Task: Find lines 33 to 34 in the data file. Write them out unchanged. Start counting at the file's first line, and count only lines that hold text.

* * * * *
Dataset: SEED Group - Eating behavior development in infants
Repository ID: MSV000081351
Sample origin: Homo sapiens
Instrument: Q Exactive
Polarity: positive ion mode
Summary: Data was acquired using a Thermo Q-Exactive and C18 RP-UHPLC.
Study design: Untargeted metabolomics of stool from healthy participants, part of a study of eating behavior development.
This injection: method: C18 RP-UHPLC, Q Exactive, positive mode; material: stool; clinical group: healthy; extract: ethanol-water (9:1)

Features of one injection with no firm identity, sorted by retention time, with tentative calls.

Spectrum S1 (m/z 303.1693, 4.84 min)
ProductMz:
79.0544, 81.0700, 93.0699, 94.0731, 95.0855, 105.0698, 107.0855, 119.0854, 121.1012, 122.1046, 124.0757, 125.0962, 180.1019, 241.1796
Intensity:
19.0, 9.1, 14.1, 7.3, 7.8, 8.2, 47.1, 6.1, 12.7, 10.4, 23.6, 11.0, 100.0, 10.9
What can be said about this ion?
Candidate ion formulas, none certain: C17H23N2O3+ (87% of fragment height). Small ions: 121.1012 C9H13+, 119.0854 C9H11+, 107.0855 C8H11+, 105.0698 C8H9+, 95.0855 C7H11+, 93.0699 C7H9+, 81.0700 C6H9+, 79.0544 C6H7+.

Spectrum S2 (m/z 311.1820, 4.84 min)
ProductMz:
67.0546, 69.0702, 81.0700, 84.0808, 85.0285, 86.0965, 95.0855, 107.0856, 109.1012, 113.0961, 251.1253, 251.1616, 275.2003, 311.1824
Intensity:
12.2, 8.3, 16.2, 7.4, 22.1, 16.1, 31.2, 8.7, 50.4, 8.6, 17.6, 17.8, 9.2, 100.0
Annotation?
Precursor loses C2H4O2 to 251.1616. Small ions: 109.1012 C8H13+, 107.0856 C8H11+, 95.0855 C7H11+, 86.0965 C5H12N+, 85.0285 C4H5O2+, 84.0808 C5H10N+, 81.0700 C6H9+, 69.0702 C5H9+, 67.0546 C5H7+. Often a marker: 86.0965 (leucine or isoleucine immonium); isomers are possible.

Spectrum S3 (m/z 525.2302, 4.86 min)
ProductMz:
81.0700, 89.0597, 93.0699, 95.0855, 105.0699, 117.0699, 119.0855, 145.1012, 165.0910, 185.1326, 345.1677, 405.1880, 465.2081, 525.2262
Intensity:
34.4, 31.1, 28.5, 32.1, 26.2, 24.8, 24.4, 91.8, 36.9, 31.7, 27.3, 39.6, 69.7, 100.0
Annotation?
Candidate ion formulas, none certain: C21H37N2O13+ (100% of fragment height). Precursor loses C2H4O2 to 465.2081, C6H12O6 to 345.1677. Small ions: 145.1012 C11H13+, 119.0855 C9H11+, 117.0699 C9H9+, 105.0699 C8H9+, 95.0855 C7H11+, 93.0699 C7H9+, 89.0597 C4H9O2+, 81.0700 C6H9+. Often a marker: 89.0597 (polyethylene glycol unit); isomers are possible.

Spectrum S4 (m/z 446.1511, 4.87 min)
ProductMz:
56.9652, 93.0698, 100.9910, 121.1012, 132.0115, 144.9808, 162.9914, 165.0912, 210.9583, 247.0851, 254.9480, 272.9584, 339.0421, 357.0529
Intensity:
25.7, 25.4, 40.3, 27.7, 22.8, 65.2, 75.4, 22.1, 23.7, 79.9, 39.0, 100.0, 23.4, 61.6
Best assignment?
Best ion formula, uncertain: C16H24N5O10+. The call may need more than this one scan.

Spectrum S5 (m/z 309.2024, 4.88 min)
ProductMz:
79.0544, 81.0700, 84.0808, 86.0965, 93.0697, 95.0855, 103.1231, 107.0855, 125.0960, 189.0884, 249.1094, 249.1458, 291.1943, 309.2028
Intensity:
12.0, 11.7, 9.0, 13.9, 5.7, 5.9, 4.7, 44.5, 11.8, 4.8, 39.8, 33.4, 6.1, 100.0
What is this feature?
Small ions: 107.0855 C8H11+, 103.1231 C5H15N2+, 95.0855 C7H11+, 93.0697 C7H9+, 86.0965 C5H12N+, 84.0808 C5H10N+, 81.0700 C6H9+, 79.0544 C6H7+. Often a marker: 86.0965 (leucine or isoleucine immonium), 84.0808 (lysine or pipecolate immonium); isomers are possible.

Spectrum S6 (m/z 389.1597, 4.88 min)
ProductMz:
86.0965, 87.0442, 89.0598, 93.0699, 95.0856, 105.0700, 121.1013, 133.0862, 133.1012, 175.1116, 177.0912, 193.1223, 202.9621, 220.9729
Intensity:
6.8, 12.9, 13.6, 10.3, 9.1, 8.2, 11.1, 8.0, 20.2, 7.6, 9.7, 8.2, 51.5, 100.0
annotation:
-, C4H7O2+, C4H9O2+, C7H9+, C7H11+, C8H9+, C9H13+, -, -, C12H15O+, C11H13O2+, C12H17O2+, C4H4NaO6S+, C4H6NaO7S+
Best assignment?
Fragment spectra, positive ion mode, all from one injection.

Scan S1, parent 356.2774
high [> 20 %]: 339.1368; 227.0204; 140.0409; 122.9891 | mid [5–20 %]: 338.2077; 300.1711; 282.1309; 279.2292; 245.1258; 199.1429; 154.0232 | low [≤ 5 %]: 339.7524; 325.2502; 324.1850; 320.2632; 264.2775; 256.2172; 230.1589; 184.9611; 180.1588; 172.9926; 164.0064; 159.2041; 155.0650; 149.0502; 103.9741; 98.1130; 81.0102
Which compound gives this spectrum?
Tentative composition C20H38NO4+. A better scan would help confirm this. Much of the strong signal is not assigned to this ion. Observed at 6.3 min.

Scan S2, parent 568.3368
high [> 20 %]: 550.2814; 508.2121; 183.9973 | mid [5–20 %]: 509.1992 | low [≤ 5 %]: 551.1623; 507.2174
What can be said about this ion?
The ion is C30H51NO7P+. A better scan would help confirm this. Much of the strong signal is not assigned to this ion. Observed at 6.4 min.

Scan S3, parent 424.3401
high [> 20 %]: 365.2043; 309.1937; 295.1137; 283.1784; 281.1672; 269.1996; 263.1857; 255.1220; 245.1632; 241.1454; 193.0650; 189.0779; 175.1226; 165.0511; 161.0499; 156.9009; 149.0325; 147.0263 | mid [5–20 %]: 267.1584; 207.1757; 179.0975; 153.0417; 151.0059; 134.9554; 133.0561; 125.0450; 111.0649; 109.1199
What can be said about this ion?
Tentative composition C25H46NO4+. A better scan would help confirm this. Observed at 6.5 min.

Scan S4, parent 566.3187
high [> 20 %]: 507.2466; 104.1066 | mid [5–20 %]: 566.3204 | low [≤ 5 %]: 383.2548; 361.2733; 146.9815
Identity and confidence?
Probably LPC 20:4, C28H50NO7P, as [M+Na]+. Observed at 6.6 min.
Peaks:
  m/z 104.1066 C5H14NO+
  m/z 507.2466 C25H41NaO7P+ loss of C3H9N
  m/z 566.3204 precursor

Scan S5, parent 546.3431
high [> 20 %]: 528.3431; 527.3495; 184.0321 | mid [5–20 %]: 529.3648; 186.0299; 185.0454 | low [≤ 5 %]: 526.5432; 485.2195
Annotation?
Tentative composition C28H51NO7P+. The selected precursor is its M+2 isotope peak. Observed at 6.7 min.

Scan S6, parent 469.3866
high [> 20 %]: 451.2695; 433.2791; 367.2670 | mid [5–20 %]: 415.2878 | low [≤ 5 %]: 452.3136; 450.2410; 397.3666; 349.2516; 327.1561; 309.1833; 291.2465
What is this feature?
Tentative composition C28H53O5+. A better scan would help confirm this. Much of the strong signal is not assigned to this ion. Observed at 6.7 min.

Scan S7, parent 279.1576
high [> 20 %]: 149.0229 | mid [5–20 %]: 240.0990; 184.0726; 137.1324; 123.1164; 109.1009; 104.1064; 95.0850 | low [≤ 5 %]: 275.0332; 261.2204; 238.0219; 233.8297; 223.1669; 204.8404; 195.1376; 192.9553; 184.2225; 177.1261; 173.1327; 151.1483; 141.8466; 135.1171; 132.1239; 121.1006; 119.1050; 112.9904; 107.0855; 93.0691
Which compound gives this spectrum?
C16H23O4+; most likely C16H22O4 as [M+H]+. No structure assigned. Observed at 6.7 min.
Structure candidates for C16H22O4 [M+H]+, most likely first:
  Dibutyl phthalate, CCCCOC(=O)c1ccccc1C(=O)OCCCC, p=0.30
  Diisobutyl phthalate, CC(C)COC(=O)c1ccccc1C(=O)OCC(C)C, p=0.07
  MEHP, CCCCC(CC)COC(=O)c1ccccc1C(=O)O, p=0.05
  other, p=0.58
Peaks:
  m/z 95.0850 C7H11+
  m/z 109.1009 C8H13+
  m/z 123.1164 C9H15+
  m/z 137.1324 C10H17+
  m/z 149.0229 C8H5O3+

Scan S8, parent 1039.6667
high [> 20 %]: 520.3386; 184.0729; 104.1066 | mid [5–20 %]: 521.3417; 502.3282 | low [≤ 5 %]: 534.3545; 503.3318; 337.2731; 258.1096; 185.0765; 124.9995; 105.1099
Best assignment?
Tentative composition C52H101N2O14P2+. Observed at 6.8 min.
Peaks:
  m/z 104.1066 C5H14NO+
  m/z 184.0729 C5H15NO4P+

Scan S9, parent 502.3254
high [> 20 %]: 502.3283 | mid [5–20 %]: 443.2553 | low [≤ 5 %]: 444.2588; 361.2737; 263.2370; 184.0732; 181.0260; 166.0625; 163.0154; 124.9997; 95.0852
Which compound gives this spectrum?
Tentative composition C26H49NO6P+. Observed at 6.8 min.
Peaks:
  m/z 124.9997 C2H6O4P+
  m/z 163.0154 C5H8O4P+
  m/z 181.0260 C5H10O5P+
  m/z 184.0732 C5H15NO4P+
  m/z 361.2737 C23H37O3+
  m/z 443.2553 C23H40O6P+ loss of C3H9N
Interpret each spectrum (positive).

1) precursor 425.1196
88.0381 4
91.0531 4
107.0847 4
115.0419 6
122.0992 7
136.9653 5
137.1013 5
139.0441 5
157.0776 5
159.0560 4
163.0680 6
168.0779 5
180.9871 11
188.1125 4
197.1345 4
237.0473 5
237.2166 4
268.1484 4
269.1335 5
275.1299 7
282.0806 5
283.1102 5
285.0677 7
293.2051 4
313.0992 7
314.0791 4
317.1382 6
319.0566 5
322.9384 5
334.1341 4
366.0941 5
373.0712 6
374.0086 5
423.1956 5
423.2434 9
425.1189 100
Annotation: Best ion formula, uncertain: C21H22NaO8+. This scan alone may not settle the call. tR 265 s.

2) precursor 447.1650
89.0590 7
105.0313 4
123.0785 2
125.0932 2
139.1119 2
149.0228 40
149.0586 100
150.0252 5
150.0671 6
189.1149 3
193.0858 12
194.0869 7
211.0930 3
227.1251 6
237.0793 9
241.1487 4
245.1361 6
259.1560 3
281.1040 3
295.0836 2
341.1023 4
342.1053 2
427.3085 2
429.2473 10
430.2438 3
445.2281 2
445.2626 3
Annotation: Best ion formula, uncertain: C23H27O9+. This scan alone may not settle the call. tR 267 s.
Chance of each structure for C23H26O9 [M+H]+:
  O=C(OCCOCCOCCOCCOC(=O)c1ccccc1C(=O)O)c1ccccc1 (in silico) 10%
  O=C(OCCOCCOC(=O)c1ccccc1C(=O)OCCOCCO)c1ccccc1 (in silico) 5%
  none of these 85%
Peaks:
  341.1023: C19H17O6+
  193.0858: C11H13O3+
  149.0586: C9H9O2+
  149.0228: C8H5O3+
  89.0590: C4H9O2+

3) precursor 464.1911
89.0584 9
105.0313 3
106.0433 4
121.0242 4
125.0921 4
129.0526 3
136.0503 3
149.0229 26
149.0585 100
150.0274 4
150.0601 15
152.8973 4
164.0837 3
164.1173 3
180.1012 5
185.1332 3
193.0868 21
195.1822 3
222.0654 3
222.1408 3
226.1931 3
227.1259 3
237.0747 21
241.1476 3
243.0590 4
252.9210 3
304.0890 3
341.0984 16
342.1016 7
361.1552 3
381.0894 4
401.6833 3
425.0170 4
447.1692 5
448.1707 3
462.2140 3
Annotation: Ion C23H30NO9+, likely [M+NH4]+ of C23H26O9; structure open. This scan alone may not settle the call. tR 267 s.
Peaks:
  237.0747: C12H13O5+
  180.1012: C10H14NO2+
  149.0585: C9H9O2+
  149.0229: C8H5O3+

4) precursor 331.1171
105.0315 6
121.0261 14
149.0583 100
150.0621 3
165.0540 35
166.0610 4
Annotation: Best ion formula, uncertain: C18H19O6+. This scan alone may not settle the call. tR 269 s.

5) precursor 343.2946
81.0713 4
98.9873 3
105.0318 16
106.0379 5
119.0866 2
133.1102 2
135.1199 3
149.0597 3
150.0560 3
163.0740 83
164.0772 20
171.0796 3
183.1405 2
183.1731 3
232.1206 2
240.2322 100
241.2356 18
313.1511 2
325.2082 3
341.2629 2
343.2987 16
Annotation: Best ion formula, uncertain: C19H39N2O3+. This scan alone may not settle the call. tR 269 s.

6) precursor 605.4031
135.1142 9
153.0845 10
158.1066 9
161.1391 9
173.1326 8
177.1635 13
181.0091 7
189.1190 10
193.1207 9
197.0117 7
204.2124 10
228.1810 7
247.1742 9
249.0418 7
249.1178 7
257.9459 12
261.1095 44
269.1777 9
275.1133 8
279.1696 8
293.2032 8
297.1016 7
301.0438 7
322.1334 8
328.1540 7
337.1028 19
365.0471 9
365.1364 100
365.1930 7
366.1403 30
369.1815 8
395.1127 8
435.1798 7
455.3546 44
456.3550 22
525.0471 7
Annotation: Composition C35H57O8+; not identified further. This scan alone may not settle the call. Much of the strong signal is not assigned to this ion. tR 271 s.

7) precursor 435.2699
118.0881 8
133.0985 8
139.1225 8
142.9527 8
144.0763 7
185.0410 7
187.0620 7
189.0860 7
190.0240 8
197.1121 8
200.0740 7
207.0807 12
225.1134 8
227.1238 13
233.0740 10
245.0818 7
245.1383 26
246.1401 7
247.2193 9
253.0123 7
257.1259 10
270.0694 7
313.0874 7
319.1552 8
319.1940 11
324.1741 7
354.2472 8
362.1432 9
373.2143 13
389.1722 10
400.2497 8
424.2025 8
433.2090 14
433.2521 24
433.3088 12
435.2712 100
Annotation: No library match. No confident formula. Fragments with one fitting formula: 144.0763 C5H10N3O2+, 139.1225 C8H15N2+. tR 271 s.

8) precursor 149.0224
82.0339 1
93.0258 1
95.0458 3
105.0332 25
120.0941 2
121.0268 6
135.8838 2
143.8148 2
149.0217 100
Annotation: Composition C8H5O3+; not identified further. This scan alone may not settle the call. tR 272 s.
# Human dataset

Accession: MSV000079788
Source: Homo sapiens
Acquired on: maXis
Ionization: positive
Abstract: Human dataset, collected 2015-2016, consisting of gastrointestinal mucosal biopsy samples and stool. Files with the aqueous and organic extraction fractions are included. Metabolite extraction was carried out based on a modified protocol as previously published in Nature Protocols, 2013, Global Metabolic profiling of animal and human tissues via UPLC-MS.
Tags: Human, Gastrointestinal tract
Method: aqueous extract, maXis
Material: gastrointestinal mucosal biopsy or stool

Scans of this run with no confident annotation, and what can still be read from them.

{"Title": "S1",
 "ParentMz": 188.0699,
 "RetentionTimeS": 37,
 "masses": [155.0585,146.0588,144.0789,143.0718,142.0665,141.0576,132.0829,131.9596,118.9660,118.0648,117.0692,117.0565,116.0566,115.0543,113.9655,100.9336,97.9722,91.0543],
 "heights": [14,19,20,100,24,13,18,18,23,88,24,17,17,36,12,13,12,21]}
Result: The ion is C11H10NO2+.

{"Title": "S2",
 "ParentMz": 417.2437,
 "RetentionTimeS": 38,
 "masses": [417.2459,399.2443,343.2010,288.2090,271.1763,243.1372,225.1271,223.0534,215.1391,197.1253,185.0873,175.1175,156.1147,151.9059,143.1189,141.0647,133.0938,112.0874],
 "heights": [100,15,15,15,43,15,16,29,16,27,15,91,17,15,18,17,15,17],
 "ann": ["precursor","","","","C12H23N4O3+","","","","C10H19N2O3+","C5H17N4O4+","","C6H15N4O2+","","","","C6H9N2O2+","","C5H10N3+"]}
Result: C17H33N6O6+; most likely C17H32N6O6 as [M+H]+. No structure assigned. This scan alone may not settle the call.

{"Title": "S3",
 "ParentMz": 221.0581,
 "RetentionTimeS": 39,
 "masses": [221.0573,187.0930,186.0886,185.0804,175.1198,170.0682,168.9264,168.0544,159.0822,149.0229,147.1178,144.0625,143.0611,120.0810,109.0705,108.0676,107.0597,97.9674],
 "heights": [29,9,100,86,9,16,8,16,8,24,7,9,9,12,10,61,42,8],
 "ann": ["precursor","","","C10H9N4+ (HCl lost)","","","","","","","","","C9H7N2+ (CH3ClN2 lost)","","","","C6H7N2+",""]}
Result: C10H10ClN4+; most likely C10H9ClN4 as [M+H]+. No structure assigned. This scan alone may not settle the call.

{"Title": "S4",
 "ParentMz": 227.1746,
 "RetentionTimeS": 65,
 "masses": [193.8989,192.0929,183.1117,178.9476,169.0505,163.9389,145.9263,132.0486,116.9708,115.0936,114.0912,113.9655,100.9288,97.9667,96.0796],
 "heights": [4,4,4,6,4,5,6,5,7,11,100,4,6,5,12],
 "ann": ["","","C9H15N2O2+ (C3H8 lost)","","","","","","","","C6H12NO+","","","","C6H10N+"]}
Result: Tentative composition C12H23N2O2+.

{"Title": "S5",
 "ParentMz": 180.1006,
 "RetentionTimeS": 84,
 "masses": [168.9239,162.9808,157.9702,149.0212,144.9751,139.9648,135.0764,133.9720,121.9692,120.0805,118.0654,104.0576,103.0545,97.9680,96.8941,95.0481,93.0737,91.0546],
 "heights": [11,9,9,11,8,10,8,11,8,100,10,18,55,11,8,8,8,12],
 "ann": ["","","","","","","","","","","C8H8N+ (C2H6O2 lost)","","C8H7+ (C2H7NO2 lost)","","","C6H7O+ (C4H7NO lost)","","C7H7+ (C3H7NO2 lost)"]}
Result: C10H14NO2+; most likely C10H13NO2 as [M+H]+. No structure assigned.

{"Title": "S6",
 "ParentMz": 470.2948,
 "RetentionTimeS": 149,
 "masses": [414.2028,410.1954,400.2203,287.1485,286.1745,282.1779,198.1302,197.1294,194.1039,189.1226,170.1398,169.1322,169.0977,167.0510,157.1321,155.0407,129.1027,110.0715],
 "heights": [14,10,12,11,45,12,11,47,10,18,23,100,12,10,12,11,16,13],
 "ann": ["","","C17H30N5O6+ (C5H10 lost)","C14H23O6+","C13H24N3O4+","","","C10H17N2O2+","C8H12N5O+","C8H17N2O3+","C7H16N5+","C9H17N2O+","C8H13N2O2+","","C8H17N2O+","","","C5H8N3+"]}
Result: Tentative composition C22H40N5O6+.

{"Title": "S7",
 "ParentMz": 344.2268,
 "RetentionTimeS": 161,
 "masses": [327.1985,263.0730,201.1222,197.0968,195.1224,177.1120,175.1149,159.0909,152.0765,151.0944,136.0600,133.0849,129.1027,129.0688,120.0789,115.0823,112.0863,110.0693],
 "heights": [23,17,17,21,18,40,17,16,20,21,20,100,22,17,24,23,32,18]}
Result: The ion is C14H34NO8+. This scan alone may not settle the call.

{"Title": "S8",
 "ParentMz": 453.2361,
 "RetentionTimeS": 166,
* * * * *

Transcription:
56.9652, 93.0698, 100.9910, 121.1012, 132.0115, 144.9808, 162.9914, 165.0912, 210.9583, 247.0851, 254.9480, 272.9584, 339.0421, 357.0529
Intensity: